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Posted On: 27 January 2015 04:08 am
Updated On: 12 November 2020 02:14 pm

Mind your bad Arabic!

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The idea is to preserve the purity of the Arabic language amid the use of many foreign languages that are spoken by different expatriate communities in Qatar.

The proposed law also seeks to make sure that the status of Arabic as Qatar’s national language is not diluted or eroded by foreign languages.

The draft law has been prepared by the Doha-based International Organisation for the Advancement of Arabic Language.

The Organisation is part of Qatar Foundation and was set up in 2013 as a non-profit body. The draft law was discussed in a recent meeting of the trustees of the organisation.

One of the aims of the organisation is to fight the use of so-called dialects of Arabic in which corrupted forms of Arabic words and foreign words and sentences are used.

The draft law would discourage mixing of Arabic with any other language and its use in public — in educational institutions, business establishments and offices, service institutions and the media.

Shops and business establishments would need to pay special attention since signboards and letterheads used by them would have to use impeccable Arabic.

The organisation feels that the Arabic spoken by many in Qatar is not proper, so there is a need to take corrective measures, and hence the draft law.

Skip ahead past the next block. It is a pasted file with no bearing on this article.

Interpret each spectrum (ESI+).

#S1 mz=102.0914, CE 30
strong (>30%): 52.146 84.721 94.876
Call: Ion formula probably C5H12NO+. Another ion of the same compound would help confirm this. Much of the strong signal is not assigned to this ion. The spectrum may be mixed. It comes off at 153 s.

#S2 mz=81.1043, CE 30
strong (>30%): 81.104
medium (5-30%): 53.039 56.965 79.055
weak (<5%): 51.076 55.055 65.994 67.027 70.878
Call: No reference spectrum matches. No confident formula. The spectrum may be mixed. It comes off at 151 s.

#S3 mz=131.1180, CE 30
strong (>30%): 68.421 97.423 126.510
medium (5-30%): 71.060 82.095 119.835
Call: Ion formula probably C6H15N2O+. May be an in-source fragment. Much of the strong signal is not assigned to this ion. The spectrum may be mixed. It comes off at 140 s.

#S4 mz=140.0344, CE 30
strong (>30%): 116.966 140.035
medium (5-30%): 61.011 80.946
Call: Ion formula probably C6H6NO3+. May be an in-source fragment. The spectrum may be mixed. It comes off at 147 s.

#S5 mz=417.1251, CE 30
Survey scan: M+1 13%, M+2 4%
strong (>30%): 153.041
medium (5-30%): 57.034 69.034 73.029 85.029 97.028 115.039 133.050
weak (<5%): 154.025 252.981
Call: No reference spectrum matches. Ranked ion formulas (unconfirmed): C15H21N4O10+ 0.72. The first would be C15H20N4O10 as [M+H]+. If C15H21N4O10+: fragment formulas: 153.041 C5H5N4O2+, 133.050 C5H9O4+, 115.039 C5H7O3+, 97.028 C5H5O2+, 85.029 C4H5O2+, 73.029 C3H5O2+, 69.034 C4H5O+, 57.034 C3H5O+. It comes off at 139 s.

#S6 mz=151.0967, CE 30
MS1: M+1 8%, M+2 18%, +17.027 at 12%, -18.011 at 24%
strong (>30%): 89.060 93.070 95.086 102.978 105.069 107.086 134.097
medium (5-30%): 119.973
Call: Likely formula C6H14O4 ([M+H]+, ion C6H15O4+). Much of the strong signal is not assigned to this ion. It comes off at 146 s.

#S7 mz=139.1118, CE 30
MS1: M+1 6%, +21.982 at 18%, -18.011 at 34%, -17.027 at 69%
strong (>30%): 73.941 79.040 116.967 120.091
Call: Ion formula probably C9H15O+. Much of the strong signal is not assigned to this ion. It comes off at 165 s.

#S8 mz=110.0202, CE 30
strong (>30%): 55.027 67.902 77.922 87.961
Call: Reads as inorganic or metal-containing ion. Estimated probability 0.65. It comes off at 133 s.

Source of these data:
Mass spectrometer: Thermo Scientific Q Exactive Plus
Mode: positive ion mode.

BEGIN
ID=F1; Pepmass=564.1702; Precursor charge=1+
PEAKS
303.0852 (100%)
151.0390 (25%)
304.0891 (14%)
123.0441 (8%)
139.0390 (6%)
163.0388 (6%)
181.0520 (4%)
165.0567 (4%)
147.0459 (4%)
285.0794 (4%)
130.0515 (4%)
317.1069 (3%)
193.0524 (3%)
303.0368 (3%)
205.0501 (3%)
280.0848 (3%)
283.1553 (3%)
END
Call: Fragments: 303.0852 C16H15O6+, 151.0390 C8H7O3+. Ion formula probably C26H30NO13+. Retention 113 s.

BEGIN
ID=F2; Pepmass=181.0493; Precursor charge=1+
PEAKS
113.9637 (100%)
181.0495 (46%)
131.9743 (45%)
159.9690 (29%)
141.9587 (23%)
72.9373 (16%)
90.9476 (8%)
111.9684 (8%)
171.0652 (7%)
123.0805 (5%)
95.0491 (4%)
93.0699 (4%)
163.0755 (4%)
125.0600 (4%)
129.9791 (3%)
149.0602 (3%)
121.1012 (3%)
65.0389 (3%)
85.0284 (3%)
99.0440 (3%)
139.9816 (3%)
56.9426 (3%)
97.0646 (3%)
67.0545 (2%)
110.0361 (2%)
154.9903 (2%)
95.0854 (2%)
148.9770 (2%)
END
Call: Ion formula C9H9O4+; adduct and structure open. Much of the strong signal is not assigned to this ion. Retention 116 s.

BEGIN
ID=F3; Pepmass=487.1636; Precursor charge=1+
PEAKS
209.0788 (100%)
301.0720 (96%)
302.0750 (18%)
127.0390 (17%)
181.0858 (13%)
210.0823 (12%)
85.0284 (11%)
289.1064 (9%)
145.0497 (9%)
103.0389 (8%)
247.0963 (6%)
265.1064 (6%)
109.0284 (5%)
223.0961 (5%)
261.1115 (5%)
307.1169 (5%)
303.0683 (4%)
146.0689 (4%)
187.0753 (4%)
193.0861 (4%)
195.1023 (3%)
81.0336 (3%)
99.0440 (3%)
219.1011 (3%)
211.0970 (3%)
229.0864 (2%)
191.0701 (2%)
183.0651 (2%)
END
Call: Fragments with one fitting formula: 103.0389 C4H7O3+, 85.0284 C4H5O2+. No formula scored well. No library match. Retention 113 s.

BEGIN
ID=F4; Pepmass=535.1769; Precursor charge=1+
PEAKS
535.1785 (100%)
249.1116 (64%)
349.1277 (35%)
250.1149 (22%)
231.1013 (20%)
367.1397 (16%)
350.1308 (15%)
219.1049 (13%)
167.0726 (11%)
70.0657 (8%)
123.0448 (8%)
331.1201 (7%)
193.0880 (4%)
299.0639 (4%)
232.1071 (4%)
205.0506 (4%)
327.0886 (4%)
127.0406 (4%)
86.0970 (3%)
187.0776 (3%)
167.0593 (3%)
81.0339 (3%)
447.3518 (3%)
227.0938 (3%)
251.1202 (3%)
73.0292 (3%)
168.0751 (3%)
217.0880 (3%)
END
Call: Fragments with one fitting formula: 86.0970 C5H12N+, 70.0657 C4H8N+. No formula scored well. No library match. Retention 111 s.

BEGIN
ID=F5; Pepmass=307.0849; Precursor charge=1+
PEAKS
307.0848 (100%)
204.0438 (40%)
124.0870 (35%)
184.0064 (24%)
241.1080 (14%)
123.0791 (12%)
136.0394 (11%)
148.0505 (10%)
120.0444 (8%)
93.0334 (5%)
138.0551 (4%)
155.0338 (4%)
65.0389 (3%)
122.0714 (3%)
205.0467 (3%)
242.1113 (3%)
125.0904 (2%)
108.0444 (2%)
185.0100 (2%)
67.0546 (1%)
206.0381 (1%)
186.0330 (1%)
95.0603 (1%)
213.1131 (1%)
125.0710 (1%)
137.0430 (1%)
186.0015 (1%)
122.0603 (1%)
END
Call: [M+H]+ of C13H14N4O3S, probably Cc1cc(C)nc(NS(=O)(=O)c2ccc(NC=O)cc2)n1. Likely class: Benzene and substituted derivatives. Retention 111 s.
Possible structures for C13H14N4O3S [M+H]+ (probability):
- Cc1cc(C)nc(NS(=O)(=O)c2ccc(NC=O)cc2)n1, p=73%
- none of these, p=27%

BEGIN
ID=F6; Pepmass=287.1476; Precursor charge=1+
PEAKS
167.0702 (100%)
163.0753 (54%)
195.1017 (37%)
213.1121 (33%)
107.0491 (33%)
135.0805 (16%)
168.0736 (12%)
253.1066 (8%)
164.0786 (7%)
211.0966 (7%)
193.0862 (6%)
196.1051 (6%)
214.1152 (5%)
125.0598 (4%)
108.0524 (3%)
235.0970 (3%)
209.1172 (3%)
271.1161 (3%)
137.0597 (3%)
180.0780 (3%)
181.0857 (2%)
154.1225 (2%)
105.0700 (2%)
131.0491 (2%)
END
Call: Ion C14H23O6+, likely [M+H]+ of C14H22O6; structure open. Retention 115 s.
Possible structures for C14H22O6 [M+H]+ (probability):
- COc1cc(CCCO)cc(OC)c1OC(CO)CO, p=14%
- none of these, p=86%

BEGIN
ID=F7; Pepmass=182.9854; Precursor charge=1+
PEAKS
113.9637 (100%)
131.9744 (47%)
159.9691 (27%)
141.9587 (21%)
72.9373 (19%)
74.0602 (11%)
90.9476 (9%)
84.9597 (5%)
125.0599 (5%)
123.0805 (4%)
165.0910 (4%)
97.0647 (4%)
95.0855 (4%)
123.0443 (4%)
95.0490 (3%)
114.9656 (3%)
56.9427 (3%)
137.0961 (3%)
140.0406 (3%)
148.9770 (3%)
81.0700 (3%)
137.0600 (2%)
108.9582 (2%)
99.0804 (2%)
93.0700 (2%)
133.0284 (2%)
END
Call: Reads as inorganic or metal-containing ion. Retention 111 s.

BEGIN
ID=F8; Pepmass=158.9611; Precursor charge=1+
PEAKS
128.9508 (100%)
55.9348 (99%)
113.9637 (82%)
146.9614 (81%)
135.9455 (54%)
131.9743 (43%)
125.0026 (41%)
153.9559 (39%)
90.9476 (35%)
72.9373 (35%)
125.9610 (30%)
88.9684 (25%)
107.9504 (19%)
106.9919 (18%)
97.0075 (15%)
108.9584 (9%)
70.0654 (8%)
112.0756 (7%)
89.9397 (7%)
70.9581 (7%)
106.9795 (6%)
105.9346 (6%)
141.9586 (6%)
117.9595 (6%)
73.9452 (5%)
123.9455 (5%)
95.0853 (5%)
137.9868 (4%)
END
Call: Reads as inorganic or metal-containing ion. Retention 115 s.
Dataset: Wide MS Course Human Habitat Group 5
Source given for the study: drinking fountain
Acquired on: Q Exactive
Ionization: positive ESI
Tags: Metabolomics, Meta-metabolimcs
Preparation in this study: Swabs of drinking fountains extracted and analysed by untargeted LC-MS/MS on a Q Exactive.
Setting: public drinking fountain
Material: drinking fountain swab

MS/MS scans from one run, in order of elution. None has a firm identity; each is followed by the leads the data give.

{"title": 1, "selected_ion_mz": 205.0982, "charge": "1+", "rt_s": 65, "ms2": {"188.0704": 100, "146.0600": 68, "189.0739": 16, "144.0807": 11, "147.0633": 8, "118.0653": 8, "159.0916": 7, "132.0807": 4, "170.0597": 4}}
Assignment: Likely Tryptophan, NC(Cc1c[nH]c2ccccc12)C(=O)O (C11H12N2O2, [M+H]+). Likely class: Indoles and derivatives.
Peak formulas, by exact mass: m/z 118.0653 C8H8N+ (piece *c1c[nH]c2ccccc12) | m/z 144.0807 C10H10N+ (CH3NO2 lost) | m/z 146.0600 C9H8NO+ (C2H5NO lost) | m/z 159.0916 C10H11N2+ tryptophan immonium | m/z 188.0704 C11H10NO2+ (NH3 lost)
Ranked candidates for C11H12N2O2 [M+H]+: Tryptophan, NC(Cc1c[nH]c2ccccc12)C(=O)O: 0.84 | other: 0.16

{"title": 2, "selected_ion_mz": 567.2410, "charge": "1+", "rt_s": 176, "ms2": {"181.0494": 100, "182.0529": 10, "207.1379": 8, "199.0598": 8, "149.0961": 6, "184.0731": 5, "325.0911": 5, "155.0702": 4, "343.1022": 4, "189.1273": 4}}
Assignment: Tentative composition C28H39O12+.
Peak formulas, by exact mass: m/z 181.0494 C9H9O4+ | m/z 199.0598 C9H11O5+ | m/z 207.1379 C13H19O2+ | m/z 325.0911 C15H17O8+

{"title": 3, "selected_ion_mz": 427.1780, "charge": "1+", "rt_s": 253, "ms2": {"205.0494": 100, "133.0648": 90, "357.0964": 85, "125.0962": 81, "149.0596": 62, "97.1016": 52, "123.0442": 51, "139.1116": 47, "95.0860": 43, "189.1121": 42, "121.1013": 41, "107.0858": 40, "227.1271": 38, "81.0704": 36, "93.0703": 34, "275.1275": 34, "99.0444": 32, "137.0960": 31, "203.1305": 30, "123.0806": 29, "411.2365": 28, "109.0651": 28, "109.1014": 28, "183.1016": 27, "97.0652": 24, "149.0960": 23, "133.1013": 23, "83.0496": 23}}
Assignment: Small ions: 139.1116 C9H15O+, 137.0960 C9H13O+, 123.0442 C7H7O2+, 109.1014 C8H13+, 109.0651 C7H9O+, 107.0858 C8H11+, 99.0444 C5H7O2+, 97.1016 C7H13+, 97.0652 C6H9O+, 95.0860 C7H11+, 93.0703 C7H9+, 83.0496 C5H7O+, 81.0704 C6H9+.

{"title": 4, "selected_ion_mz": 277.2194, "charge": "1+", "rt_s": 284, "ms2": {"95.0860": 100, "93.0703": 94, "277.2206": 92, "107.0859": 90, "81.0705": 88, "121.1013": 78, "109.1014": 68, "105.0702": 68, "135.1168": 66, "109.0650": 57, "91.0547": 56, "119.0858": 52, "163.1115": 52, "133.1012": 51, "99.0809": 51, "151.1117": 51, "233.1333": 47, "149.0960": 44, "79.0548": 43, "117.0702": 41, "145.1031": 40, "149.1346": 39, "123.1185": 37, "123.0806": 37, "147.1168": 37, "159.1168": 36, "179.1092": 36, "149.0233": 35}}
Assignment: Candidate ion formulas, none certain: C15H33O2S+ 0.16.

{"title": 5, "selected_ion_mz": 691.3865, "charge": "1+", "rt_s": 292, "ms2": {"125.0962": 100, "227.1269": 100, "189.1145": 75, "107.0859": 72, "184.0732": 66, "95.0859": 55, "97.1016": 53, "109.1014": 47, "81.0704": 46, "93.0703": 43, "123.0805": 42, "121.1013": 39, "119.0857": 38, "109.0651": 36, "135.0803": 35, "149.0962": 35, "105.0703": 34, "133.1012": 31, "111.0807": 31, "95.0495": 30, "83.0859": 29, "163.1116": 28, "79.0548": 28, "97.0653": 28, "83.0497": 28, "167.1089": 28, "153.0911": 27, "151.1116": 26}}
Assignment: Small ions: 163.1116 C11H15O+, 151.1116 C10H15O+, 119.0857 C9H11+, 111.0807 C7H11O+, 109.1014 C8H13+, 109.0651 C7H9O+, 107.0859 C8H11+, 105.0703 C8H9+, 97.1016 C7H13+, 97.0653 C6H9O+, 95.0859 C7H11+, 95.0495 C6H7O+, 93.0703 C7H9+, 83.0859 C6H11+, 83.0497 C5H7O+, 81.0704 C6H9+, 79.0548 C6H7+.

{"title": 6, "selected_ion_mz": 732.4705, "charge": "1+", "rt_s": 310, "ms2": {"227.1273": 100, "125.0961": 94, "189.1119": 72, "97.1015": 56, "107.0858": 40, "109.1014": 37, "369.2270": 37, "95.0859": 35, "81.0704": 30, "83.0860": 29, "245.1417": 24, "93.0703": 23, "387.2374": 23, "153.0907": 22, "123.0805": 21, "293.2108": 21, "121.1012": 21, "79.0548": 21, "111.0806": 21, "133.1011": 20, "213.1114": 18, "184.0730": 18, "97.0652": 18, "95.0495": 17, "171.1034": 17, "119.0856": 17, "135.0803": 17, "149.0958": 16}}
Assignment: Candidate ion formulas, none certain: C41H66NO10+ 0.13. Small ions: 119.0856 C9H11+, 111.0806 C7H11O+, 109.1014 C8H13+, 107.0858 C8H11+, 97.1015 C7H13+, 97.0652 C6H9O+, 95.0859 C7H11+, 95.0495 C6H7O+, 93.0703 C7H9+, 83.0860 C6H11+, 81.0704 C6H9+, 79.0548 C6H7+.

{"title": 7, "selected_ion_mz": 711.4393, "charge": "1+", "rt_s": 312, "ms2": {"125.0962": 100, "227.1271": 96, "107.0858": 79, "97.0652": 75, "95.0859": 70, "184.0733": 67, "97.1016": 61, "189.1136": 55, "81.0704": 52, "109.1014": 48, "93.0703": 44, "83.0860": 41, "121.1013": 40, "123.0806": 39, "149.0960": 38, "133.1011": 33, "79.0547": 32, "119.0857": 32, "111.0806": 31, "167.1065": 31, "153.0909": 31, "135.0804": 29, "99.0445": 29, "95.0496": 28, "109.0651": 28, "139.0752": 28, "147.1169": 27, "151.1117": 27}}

The prestige of the Arabic language is to be maintained at any cost so that people feel proud of it, and the draft legislation aims at that.

The draft law would also encourage translation of Arabic works into other languages and vice versa.

Additionally, it would encourage research to develop Arabic technical and scientific terms and the language’s use in modern technology and eventually set up an Arabic Academy.

Meanwhile, an expert told this newspaper that once the draft law sees the light of day, Asians speaking their version of Arabic would need to be careful.

They wouldn’t be able to, for example, say: “Mafi Maloom (for “I don’t know”). That’s improper Arabic. The proper Arabic for “I don’t know” is “La Alam”.

Similarly, some Asians say “Inta rafiq maal ana” (“You are my friend”). This is improper Arabic. The correct Arabic is: “Anta Rafiqui”.

The language expert said that because of their large and long-time presence here, Asian expatriates had introduced terms such as ‘seedha’ (for ‘alatool’ or straight), ‘dravel’ (for ‘saiq’ or driver) and ‘Baba’ for sponsor.

“These are just a few examples. There are many such foreign words and corrupted sentences used in spoken Arabic in Qatar,” said the expert.

It is time that ends, and the use of proper Arabic language and words is encouraged, he said, adding that he welcomed the draft law since the Arabic language is being wrongly influenced by the other languages.